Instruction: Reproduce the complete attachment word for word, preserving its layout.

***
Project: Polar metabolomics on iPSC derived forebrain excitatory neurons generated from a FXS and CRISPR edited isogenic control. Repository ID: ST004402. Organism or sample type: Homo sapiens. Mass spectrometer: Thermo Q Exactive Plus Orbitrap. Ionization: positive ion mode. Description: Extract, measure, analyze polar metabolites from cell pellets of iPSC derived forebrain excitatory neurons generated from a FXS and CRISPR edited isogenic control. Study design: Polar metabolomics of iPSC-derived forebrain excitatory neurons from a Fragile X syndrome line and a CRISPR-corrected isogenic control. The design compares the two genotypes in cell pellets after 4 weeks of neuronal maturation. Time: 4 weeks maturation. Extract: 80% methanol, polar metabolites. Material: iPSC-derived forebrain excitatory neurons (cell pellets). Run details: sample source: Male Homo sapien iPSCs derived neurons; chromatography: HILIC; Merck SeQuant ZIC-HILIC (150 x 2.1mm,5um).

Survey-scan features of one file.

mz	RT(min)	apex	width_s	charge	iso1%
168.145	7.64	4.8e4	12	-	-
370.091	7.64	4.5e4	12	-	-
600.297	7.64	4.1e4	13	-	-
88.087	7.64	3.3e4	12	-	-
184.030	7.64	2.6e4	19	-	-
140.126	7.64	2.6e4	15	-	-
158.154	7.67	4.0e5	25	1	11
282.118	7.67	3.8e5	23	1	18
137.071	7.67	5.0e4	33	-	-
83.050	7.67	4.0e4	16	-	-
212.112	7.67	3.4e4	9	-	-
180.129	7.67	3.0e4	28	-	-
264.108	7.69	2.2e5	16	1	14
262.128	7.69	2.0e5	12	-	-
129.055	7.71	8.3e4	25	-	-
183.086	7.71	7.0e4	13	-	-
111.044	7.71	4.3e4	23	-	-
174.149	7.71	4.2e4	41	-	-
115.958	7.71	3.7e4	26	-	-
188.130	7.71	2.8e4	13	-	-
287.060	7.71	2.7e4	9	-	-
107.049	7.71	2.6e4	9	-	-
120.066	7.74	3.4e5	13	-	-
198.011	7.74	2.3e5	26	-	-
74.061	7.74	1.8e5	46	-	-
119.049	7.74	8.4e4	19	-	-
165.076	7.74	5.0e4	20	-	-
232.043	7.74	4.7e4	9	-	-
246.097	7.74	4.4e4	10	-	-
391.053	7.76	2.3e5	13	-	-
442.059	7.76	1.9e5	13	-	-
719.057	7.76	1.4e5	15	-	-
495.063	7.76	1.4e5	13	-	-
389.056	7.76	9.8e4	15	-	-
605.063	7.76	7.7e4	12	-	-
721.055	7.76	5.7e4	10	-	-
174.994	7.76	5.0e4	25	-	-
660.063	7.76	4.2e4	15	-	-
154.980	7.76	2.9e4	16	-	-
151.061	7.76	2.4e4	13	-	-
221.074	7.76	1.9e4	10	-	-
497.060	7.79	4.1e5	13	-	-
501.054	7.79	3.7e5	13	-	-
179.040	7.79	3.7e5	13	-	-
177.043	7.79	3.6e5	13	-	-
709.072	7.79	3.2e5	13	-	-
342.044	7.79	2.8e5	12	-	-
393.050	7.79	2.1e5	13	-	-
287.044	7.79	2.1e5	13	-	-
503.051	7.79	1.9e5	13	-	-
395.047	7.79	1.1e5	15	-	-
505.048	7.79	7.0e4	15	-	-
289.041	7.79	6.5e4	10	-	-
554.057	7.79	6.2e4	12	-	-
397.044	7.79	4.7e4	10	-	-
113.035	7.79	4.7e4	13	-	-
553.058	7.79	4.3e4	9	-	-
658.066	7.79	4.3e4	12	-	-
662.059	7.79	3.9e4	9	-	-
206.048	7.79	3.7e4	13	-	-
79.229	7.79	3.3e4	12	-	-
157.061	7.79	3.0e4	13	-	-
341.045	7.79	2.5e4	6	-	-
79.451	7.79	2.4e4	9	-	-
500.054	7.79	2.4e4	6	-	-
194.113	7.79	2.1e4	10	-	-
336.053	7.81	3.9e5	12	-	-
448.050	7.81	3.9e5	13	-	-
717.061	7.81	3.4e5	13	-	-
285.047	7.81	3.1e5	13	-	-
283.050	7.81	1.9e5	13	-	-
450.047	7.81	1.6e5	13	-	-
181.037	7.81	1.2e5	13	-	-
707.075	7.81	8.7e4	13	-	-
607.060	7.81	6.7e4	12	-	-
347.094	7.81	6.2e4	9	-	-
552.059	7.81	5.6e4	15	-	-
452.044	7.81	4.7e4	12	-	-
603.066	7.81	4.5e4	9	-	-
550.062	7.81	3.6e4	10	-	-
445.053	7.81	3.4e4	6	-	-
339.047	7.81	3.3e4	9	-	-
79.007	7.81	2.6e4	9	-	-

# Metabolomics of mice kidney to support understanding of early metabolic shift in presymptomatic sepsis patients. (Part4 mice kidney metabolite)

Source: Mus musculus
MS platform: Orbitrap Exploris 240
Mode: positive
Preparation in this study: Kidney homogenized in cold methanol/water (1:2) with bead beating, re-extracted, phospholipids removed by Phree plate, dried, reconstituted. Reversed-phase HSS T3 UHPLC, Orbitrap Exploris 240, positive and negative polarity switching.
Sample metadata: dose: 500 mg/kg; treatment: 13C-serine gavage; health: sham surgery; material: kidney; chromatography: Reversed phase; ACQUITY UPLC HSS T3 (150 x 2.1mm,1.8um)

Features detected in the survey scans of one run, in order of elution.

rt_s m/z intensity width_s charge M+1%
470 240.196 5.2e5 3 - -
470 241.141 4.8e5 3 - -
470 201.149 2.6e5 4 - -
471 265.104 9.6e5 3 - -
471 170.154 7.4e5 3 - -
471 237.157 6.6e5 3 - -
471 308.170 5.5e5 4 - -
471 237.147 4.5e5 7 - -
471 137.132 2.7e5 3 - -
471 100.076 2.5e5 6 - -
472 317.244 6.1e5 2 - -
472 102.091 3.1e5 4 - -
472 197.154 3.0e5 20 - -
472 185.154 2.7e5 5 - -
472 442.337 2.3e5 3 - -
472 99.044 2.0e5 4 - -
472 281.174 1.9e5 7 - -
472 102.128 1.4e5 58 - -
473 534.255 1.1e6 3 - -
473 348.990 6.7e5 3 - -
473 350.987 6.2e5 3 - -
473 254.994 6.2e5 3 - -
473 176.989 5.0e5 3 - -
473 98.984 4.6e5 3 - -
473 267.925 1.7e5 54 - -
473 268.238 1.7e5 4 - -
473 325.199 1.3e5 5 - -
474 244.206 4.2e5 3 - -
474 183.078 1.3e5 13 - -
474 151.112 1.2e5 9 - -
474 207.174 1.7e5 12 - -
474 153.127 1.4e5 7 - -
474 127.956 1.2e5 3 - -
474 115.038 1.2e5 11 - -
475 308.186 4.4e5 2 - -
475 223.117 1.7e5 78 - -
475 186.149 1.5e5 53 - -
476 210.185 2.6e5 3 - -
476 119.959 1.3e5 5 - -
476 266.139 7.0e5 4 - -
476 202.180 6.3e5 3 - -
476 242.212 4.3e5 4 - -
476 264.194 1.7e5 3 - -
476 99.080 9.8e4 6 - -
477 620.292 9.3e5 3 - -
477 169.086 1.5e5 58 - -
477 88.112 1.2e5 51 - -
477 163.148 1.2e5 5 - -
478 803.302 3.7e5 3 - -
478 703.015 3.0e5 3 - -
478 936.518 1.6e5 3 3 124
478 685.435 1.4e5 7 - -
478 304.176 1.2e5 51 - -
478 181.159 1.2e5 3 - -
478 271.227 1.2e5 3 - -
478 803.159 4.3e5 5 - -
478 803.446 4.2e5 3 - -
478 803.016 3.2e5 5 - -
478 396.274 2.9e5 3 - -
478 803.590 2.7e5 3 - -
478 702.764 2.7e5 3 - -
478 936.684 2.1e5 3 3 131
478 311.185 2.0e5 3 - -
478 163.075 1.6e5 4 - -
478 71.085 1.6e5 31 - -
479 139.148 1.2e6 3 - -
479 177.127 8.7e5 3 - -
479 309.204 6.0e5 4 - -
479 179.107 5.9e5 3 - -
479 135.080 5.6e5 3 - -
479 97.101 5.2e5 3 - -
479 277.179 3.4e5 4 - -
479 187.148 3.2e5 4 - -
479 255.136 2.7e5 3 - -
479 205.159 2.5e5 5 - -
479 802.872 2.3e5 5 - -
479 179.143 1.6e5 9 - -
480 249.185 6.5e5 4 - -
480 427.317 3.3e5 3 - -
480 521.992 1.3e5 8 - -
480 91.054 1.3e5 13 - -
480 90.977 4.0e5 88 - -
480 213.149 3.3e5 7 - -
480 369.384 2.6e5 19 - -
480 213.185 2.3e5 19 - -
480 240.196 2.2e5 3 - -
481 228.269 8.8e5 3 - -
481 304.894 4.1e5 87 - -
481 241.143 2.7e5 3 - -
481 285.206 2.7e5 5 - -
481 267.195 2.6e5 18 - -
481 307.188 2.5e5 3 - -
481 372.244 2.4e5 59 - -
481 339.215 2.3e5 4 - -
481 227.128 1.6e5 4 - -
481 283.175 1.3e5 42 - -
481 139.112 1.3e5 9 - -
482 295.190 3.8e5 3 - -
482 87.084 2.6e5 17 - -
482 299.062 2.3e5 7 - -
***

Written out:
Project: Polar metabolomics on iPSC derived forebrain excitatory neurons generated from a FXS and CRISPR edited isogenic control. Repository ID: ST004402. Organism or sample type: Homo sapiens. Mass spectrometer: Thermo Q Exactive Plus Orbitrap. Ionization: positive ion mode. Description: Extract, measure, analyze polar metabolites from cell pellets of iPSC derived forebrain excitatory neurons generated from a FXS and CRISPR edited isogenic control. Study design: Polar metabolomics of iPSC-derived forebrain excitatory neurons from a Fragile X syndrome line and a CRISPR-corrected isogenic control. The design compares the two genotypes in cell pellets after 4 weeks of neuronal maturation. Time: 4 weeks maturation. Extract: 80% methanol, polar metabolites. Material: iPSC-derived forebrain excitatory neurons (cell pellets). Run details: sample source: Male Homo sapien iPSCs derived neurons; chromatography: HILIC; Merck SeQuant ZIC-HILIC (150 x 2.1mm,5um).

Survey-scan features of one file.

mz	RT(min)	apex	width_s	charge	iso1%
168.145	7.64	4.8e4	12	-	-
370.091	7.64	4.5e4	12	-	-
600.297	7.64	4.1e4	13	-	-
88.087	7.64	3.3e4	12	-	-
184.030	7.64	2.6e4	19	-	-
140.126	7.64	2.6e4	15	-	-
158.154	7.67	4.0e5	25	1	11
282.118	7.67	3.8e5	23	1	18
137.071	7.67	5.0e4	33	-	-
83.050	7.67	4.0e4	16	-	-
212.112	7.67	3.4e4	9	-	-
180.129	7.67	3.0e4	28	-	-
264.108	7.69	2.2e5	16	1	14
262.128	7.69	2.0e5	12	-	-
129.055	7.71	8.3e4	25	-	-
183.086	7.71	7.0e4	13	-	-
111.044	7.71	4.3e4	23	-	-
174.149	7.71	4.2e4	41	-	-
115.958	7.71	3.7e4	26	-	-
188.130	7.71	2.8e4	13	-	-
287.060	7.71	2.7e4	9	-	-
107.049	7.71	2.6e4	9	-	-
120.066	7.74	3.4e5	13	-	-
198.011	7.74	2.3e5	26	-	-
74.061	7.74	1.8e5	46	-	-
119.049	7.74	8.4e4	19	-	-
165.076	7.74	5.0e4	20	-	-
232.043	7.74	4.7e4	9	-	-
246.097	7.74	4.4e4	10	-	-
391.053	7.76	2.3e5	13	-	-
442.059	7.76	1.9e5	13	-	-
719.057	7.76	1.4e5	15	-	-
495.063	7.76	1.4e5	13	-	-
389.056	7.76	9.8e4	15	-	-
605.063	7.76	7.7e4	12	-	-
721.055	7.76	5.7e4	10	-	-
174.994	7.76	5.0e4	25	-	-
660.063	7.76	4.2e4	15	-	-
154.980	7.76	2.9e4	16	-	-
151.061	7.76	2.4e4	13	-	-
221.074	7.76	1.9e4	10	-	-
497.060	7.79	4.1e5	13	-	-
501.054	7.79	3.7e5	13	-	-
179.040	7.79	3.7e5	13	-	-
177.043	7.79	3.6e5	13	-	-
709.072	7.79	3.2e5	13	-	-
342.044	7.79	2.8e5	12	-	-
393.050	7.79	2.1e5	13	-	-
287.044	7.79	2.1e5	13	-	-
503.051	7.79	1.9e5	13	-	-
395.047	7.79	1.1e5	15	-	-
505.048	7.79	7.0e4	15	-	-
289.041	7.79	6.5e4	10	-	-
554.057	7.79	6.2e4	12	-	-
397.044	7.79	4.7e4	10	-	-
113.035	7.79	4.7e4	13	-	-
553.058	7.79	4.3e4	9	-	-
658.066	7.79	4.3e4	12	-	-
662.059	7.79	3.9e4	9	-	-
206.048	7.79	3.7e4	13	-	-
79.229	7.79	3.3e4	12	-	-
157.061	7.79	3.0e4	13	-	-
341.045	7.79	2.5e4	6	-	-
79.451	7.79	2.4e4	9	-	-
500.054	7.79	2.4e4	6	-	-
194.113	7.79	2.1e4	10	-	-
336.053	7.81	3.9e5	12	-	-
448.050	7.81	3.9e5	13	-	-
717.061	7.81	3.4e5	13	-	-
285.047	7.81	3.1e5	13	-	-
283.050	7.81	1.9e5	13	-	-
450.047	7.81	1.6e5	13	-	-
181.037	7.81	1.2e5	13	-	-
707.075	7.81	8.7e4	13	-	-
607.060	7.81	6.7e4	12	-	-
347.094	7.81	6.2e4	9	-	-
552.059	7.81	5.6e4	15	-	-
452.044	7.81	4.7e4	12	-	-
603.066	7.81	4.5e4	9	-	-
550.062	7.81	3.6e4	10	-	-
445.053	7.81	3.4e4	6	-	-
339.047	7.81	3.3e4	9	-	-
79.007	7.81	2.6e4	9	-	-

# Metabolomics of mice kidney to support understanding of early metabolic shift in presymptomatic sepsis patients. (Part4 mice kidney metabolite)

Source: Mus musculus
MS platform: Orbitrap Exploris 240
Mode: positive
Preparation in this study: Kidney homogenized in cold methanol/water (1:2) with bead beating, re-extracted, phospholipids removed by Phree plate, dried, reconstituted. Reversed-phase HSS T3 UHPLC, Orbitrap Exploris 240, positive and negative polarity switching.
Sample metadata: dose: 500 mg/kg; treatment: 13C-serine gavage; health: sham surgery; material: kidney; chromatography: Reversed phase; ACQUITY UPLC HSS T3 (150 x 2.1mm,1.8um)

Features detected in the survey scans of one run, in order of elution.

rt_s m/z intensity width_s charge M+1%
470 240.196 5.2e5 3 - -
470 241.141 4.8e5 3 - -
470 201.149 2.6e5 4 - -
471 265.104 9.6e5 3 - -
471 170.154 7.4e5 3 - -
471 237.157 6.6e5 3 - -
471 308.170 5.5e5 4 - -
471 237.147 4.5e5 7 - -
471 137.132 2.7e5 3 - -
471 100.076 2.5e5 6 - -
472 317.244 6.1e5 2 - -
472 102.091 3.1e5 4 - -
472 197.154 3.0e5 20 - -
472 185.154 2.7e5 5 - -
472 442.337 2.3e5 3 - -
472 99.044 2.0e5 4 - -
472 281.174 1.9e5 7 - -
472 102.128 1.4e5 58 - -
473 534.255 1.1e6 3 - -
473 348.990 6.7e5 3 - -
473 350.987 6.2e5 3 - -
473 254.994 6.2e5 3 - -
473 176.989 5.0e5 3 - -
473 98.984 4.6e5 3 - -
473 267.925 1.7e5 54 - -
473 268.238 1.7e5 4 - -
473 325.199 1.3e5 5 - -
474 244.206 4.2e5 3 - -
474 183.078 1.3e5 13 - -
474 151.112 1.2e5 9 - -
474 207.174 1.7e5 12 - -
474 153.127 1.4e5 7 - -
474 127.956 1.2e5 3 - -
474 115.038 1.2e5 11 - -
475 308.186 4.4e5 2 - -
475 223.117 1.7e5 78 - -
475 186.149 1.5e5 53 - -
476 210.185 2.6e5 3 - -
476 119.959 1.3e5 5 - -
476 266.139 7.0e5 4 - -
476 202.180 6.3e5 3 - -
476 242.212 4.3e5 4 - -
476 264.194 1.7e5 3 - -
476 99.080 9.8e4 6 - -
477 620.292 9.3e5 3 - -
477 169.086 1.5e5 58 - -
477 88.112 1.2e5 51 - -
477 163.148 1.2e5 5 - -
478 803.302 3.7e5 3 - -
478 703.015 3.0e5 3 - -
478 936.518 1.6e5 3 3 124
478 685.435 1.4e5 7 - -
478 304.176 1.2e5 51 - -
478 181.159 1.2e5 3 - -
478 271.227 1.2e5 3 - -
478 803.159 4.3e5 5 - -
478 803.446 4.2e5 3 - -
478 803.016 3.2e5 5 - -
478 396.274 2.9e5 3 - -
478 803.590 2.7e5 3 - -
478 702.764 2.7e5 3 - -
478 936.684 2.1e5 3 3 131
478 311.185 2.0e5 3 - -
478 163.075 1.6e5 4 - -
478 71.085 1.6e5 31 - -
479 139.148 1.2e6 3 - -
479 177.127 8.7e5 3 - -
479 309.204 6.0e5 4 - -
479 179.107 5.9e5 3 - -
479 135.080 5.6e5 3 - -
479 97.101 5.2e5 3 - -
479 277.179 3.4e5 4 - -
479 187.148 3.2e5 4 - -
479 255.136 2.7e5 3 - -
479 205.159 2.5e5 5 - -
479 802.872 2.3e5 5 - -
479 179.143 1.6e5 9 - -
480 249.185 6.5e5 4 - -
480 427.317 3.3e5 3 - -
480 521.992 1.3e5 8 - -
480 91.054 1.3e5 13 - -
480 90.977 4.0e5 88 - -
480 213.149 3.3e5 7 - -
480 369.384 2.6e5 19 - -
480 213.185 2.3e5 19 - -
480 240.196 2.2e5 3 - -
481 228.269 8.8e5 3 - -
481 304.894 4.1e5 87 - -
481 241.143 2.7e5 3 - -
481 285.206 2.7e5 5 - -
481 267.195 2.6e5 18 - -
481 307.188 2.5e5 3 - -
481 372.244 2.4e5 59 - -
481 339.215 2.3e5 4 - -
481 227.128 1.6e5 4 - -
481 283.175 1.3e5 42 - -
481 139.112 1.3e5 9 - -
482 295.190 3.8e5 3 - -
482 87.084 2.6e5 17 - -
482 299.062 2.3e5 7 - -